Emmylou Harris is one of the great American treasures. Iconic in it’s proportion, her career has now spanned four decades. She has continuously blurred genres and accumulated accomplishments with grace, strength, and a continuing desire for artistic growth. With over 15 million albums sold, 12 Grammy Awards and a tremendous body of work in collaborations, you’d think she’d had the best of her days. But Harris is not one to rest on her laurels. Instead she remains in pursuit of the song, reaching for those gems that bring her satisfaction in recording and us pleasure in her remarkable portrayals. This passion has brought forth a new addition to her stunning collection, her latest release All I Intended To Be. The album is not for the faint of heart. It hits on heavy subject matter and brings forth life’s beauty and travesties in a woven piece of true art. Harris’ mournful-yet-wise signature vibrato rises and falls with resigned elegance in an array of originals and adopted covers.
One such cover-gem is the opening track “Shores of White Sand,” a song Brian Ahern (her ex-husband) had produced for Karen Brooks in the ’80’s. Harris had yearned to cover the song for years, and when Keith Knutson (an old friend of Harris and the drummer on the original track) passed away, she went to Ahern with the idea of recording the song as a tribute to Knutson. The original track was utilized, with the addition of Buddy Miller, Stuart Duncan and Harris on vocals and acoustic guitar, and the effect is a symphonic resonance of beauty and change. The result of the Ahern-Harris reunion was so gratifying, Ahern stayed on to produce the entire album.
“Hold On” carries a soft marching undertone in a song of strength over struggle. She moves into Patty Griffin’s “Moon Song” with a lilt barely above a whisper. I must say, I prefer this version more than the original. It’s simplistic and enfolds the listener as if enveloped in a lullaby. “Broken Man’s Lament” revisits her early folk loving days with it’s mournful storytelling. “Gold”, a stunning original, is a definite highlight as Dolly Parton and Vince Gill sorrowfully echo behind her…..
You gave up your finest treasure
for the one you saw in me
but how could I know the measure
of all you needed me to be
Though I came with sweet intentions
more my pockets could not hold
no matter how bright I glittered, baby
I could never be gold
In a homage to the Carter Family, “How Could She Sing The Wildwood Flower”, co-written and accompanied by Kate and Anna McGarrigle, Harris moves fluidly through folk and country all at once. Another remarkable remake is “All You Have Is Your Soul”, a Tracey Chapman jewel. Beautifully executed, it essentially sums up the philosophy of Harris’ career. She moves into “Take That Ride”, and lost love and reflection is once again the theme. A duet with John Starling on Billy Joe Shaver’s “Old Five and Dimers Like Me” (where a line is utilized in the album title is a slowed down and more mournful take, but affecting none the less. She nods to another country legend on Haggard’s “Kern River”, a softly saddened tale. She confronts the theme of death in two more originals, “Not Enough” and “Sailing Around The Room.” “Sailing” was inspired by the story of Terry Shiavo, and is more of a celebration of life and transition. “Not Enough” has Harris at her most vulnerable with a hint of a quiet, desperate anger in having to bury a loved one. Perhaps the most moving of all the tracks, it solidifies the fact that this album may be her best work to date.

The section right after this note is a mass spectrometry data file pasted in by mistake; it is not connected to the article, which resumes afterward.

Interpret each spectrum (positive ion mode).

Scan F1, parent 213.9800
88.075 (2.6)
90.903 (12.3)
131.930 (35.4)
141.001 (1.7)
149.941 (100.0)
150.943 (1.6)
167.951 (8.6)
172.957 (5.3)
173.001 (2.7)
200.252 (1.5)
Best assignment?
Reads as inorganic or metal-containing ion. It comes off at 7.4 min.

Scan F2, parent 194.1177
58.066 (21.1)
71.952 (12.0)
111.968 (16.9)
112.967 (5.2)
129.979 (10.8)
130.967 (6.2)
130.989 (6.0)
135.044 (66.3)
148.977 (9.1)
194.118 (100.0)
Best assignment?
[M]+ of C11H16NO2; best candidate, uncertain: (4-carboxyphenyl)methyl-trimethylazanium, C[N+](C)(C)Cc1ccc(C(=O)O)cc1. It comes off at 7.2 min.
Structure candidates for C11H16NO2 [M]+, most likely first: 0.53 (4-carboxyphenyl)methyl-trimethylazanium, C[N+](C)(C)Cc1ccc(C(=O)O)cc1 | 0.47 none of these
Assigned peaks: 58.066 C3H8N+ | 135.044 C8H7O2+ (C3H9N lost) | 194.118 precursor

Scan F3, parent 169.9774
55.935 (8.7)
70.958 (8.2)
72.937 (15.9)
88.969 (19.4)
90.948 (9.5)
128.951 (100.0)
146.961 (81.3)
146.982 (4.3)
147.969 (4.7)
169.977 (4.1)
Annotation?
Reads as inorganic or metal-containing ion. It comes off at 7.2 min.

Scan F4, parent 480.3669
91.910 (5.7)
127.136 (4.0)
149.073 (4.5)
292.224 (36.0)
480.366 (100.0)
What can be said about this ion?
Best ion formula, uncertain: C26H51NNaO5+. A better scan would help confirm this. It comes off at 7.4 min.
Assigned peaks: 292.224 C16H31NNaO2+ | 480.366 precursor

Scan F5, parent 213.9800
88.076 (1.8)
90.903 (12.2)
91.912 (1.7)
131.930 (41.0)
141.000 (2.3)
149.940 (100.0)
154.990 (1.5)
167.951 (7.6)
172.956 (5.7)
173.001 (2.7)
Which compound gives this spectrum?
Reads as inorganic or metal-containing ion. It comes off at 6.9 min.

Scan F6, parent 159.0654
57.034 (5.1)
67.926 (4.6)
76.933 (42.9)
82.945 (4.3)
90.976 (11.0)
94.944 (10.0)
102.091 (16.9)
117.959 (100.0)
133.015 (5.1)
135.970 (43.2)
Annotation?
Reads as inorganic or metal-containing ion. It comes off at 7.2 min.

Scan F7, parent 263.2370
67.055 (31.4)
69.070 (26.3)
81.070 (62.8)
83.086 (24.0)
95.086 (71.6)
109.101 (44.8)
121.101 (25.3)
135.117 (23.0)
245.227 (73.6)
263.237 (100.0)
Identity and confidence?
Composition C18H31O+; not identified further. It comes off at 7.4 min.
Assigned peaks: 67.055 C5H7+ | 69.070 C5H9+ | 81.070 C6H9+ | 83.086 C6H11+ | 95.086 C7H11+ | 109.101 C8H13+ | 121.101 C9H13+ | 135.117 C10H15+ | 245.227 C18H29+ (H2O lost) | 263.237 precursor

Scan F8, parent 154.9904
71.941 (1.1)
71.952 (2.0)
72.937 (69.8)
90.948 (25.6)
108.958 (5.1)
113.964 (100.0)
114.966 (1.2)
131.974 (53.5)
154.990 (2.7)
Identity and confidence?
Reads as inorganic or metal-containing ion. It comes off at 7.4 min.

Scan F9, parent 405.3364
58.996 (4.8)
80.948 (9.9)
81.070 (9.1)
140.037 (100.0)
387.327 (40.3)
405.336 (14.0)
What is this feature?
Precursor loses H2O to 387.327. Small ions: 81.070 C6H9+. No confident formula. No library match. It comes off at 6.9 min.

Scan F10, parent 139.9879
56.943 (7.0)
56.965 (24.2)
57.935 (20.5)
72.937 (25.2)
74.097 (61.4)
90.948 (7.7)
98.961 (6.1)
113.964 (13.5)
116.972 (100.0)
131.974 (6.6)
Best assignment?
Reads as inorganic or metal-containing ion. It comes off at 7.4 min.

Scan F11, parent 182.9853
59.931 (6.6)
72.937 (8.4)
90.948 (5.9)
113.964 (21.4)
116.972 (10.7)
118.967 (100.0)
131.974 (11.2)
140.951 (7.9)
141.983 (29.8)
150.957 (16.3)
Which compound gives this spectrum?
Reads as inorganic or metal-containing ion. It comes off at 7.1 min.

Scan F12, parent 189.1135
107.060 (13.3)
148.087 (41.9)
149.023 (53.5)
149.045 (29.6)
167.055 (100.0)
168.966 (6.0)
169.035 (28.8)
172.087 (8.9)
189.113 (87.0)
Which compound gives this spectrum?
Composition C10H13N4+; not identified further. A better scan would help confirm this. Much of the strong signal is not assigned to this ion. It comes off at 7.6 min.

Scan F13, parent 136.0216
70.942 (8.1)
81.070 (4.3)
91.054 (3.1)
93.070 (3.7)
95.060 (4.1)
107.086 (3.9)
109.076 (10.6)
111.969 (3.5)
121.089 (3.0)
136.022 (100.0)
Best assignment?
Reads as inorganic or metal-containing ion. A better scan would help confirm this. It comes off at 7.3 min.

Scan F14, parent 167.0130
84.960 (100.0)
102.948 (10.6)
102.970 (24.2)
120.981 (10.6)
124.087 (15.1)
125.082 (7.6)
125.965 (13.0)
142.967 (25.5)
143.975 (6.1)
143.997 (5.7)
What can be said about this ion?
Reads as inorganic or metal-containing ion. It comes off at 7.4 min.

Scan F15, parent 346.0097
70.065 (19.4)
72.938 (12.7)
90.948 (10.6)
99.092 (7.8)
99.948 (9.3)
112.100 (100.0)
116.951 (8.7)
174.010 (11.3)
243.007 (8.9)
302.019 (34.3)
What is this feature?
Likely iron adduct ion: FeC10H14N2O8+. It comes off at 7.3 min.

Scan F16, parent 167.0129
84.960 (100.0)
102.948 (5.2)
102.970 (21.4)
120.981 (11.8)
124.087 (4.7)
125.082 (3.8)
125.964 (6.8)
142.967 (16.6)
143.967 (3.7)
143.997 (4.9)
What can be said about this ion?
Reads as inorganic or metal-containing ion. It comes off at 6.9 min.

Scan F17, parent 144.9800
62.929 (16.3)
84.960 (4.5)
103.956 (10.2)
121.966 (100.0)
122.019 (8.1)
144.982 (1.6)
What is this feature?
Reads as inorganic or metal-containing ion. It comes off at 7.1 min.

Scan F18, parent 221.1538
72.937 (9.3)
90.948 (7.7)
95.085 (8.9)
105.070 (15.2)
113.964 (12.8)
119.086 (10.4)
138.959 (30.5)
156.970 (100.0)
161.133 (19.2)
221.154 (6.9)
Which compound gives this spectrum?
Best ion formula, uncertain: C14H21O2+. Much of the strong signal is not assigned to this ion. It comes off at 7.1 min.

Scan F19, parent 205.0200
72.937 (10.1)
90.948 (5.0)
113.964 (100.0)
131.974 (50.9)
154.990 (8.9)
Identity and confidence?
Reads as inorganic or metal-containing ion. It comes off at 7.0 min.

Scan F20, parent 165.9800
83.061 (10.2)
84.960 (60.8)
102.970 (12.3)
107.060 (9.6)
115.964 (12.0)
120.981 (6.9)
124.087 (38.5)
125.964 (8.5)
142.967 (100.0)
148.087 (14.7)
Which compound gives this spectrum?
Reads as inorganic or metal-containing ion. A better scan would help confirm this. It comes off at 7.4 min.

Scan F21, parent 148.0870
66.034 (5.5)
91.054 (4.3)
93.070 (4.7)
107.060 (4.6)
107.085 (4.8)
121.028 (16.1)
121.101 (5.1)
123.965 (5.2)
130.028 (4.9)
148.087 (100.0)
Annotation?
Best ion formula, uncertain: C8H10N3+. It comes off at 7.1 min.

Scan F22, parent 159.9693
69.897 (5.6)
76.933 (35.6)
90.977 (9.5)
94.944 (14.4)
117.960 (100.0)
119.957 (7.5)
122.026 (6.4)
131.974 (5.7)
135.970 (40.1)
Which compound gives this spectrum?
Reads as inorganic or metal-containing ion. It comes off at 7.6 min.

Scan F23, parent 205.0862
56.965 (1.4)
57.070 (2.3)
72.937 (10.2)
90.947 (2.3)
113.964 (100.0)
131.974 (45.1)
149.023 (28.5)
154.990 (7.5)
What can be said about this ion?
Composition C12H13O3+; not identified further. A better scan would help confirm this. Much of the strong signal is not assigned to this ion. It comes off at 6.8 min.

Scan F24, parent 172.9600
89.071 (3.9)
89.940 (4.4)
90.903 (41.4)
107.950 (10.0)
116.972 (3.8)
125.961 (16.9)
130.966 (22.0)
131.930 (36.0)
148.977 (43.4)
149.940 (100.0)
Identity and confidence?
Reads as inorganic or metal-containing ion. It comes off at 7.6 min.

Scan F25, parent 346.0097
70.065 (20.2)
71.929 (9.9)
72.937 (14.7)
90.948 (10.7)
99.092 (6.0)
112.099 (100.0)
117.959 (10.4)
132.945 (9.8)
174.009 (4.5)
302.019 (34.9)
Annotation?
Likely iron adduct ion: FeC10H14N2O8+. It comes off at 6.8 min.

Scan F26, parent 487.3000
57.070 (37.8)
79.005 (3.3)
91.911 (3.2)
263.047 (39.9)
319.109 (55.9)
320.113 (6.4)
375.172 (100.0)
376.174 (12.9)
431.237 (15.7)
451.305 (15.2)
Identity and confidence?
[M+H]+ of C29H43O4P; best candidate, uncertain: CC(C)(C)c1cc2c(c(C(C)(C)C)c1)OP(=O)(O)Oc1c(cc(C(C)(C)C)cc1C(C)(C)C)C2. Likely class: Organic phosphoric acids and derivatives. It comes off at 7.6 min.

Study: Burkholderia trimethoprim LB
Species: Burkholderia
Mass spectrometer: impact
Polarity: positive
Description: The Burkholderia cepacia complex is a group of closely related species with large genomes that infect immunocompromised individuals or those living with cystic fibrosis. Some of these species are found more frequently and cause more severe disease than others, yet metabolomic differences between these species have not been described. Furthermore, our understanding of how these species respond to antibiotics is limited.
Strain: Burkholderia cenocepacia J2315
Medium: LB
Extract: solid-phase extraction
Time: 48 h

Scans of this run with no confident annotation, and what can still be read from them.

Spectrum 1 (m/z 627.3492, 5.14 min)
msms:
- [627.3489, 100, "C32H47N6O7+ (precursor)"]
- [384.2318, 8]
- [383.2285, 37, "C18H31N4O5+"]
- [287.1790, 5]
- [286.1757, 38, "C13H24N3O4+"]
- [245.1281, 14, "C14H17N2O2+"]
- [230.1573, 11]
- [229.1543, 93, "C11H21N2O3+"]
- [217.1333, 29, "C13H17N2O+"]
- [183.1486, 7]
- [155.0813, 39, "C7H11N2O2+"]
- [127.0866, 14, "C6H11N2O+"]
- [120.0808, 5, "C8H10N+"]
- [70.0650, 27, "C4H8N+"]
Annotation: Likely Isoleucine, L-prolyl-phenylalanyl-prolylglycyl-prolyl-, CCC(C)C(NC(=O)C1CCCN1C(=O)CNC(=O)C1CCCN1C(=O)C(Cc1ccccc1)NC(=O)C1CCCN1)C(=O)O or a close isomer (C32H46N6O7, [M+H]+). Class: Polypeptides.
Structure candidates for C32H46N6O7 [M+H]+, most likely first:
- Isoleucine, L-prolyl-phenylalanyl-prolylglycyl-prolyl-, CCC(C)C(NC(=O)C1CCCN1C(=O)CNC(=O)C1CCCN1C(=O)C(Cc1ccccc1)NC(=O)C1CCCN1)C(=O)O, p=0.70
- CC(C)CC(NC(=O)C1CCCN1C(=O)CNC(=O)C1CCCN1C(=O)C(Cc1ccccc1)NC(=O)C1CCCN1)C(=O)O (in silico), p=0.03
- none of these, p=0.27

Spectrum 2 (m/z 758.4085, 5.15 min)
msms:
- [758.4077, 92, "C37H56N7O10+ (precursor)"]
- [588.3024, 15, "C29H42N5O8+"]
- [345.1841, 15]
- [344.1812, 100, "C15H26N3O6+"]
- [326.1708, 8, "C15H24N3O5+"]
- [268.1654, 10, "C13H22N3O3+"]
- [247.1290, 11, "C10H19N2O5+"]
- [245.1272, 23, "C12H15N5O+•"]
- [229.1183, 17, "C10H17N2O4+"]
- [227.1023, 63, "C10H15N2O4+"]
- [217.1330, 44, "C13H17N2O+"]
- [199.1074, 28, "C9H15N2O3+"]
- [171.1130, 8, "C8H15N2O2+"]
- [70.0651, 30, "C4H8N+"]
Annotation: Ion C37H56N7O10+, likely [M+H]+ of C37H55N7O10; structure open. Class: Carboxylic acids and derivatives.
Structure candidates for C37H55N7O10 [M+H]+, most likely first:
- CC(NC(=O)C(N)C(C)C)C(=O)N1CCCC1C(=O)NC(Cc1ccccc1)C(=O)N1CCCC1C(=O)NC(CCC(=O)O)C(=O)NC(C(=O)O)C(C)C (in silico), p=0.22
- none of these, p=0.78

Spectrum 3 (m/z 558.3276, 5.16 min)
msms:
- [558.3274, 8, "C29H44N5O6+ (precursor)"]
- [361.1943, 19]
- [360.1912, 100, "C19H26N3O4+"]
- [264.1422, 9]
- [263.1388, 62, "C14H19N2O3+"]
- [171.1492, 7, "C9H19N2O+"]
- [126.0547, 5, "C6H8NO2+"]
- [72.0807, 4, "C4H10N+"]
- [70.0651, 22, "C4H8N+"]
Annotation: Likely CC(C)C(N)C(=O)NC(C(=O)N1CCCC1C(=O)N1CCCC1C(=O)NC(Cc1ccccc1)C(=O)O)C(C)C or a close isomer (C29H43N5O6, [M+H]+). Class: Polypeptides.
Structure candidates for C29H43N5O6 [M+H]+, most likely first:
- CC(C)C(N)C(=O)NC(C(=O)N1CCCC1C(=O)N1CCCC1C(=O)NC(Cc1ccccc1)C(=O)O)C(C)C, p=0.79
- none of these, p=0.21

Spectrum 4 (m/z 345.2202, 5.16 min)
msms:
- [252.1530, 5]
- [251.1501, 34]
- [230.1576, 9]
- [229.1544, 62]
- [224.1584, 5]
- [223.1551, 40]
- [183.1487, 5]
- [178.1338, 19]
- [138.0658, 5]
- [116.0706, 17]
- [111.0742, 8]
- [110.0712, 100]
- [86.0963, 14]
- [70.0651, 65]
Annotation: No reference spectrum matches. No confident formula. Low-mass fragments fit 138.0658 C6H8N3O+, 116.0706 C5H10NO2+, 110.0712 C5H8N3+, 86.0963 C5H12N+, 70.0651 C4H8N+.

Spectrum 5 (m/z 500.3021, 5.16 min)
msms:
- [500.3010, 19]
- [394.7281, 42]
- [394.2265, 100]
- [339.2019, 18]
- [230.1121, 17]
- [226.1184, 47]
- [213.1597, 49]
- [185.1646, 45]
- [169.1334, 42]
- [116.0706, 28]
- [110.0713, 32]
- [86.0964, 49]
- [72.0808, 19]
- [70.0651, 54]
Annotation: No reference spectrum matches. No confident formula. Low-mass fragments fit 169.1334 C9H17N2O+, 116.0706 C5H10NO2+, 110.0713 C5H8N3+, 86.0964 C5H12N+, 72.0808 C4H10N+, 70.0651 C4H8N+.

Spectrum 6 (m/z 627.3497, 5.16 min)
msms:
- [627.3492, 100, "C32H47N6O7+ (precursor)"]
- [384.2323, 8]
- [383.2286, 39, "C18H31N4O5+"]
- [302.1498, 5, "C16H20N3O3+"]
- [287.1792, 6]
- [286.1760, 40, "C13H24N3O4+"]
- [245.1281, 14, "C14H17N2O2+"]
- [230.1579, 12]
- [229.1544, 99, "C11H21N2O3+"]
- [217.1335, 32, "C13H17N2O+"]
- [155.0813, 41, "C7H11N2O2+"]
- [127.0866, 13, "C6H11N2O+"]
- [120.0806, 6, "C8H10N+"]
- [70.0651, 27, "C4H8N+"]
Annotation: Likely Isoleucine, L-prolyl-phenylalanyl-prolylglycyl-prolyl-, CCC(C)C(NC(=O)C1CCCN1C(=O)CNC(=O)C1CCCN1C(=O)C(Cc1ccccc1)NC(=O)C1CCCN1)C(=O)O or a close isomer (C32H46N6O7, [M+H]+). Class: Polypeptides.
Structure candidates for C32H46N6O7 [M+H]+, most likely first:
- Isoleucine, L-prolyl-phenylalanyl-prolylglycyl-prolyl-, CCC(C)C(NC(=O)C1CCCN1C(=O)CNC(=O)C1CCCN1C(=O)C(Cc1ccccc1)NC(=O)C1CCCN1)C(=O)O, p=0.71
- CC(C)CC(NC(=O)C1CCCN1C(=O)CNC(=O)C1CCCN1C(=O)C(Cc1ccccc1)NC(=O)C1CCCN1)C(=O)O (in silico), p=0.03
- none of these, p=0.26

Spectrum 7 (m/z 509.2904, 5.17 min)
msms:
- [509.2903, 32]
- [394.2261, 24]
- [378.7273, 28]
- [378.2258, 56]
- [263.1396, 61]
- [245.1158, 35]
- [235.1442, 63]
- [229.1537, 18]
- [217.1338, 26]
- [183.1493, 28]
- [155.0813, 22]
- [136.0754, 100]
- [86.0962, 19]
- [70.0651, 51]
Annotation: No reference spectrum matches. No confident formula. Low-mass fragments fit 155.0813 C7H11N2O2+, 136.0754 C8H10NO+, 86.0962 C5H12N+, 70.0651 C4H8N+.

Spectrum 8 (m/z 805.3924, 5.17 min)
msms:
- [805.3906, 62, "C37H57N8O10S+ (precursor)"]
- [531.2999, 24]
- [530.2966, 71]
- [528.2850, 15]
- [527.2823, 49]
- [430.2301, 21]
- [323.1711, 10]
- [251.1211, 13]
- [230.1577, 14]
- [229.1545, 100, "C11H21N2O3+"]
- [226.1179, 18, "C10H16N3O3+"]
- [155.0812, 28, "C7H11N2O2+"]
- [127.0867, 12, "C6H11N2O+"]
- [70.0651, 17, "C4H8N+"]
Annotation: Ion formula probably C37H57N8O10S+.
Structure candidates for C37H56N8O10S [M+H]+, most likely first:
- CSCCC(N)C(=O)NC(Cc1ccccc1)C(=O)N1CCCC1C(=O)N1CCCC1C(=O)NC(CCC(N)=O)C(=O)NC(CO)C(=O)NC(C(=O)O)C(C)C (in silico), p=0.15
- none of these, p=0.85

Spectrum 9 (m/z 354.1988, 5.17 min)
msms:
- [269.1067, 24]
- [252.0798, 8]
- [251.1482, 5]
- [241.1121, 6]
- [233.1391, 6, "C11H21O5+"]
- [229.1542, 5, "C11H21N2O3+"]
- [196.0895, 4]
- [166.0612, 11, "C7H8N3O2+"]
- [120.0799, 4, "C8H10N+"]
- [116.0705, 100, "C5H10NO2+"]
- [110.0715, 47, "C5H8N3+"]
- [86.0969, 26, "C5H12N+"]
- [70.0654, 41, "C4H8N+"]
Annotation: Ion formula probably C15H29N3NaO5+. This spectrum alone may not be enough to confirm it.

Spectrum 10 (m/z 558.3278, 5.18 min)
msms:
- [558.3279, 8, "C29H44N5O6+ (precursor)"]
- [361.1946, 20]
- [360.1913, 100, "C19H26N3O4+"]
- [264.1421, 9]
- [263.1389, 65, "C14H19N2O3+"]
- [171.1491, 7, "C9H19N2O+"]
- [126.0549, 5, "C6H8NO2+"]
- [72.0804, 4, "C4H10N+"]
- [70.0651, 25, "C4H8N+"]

A spiritual rendition of Marty Stuart’s “Beyond The Great Divide” ends Harris’ introspection of life, death, and what may come, and brings the assortment to a nice resolution. Voted by several publications as one of the best albums of 2008, I have to agree that All I Intended to Be is pure excellence.
To share this article, copy this link:
Richard Diehn hails from the hills of Northern West Virginia where he grew up as a member of his family’s traveling band. He’s a writer, storyteller, and petrologist (Rockhound). He enjoys fishing, kite flying with his daughter, Gentleman Jack, and stalking his favorite country singer, George Jones.
Outlaw Magazine. Country, Rock and Roll, Blues, Folk, Americana, Punk. As long as it is real, it is OUTLAW. Overproduced mediocrity need not apply.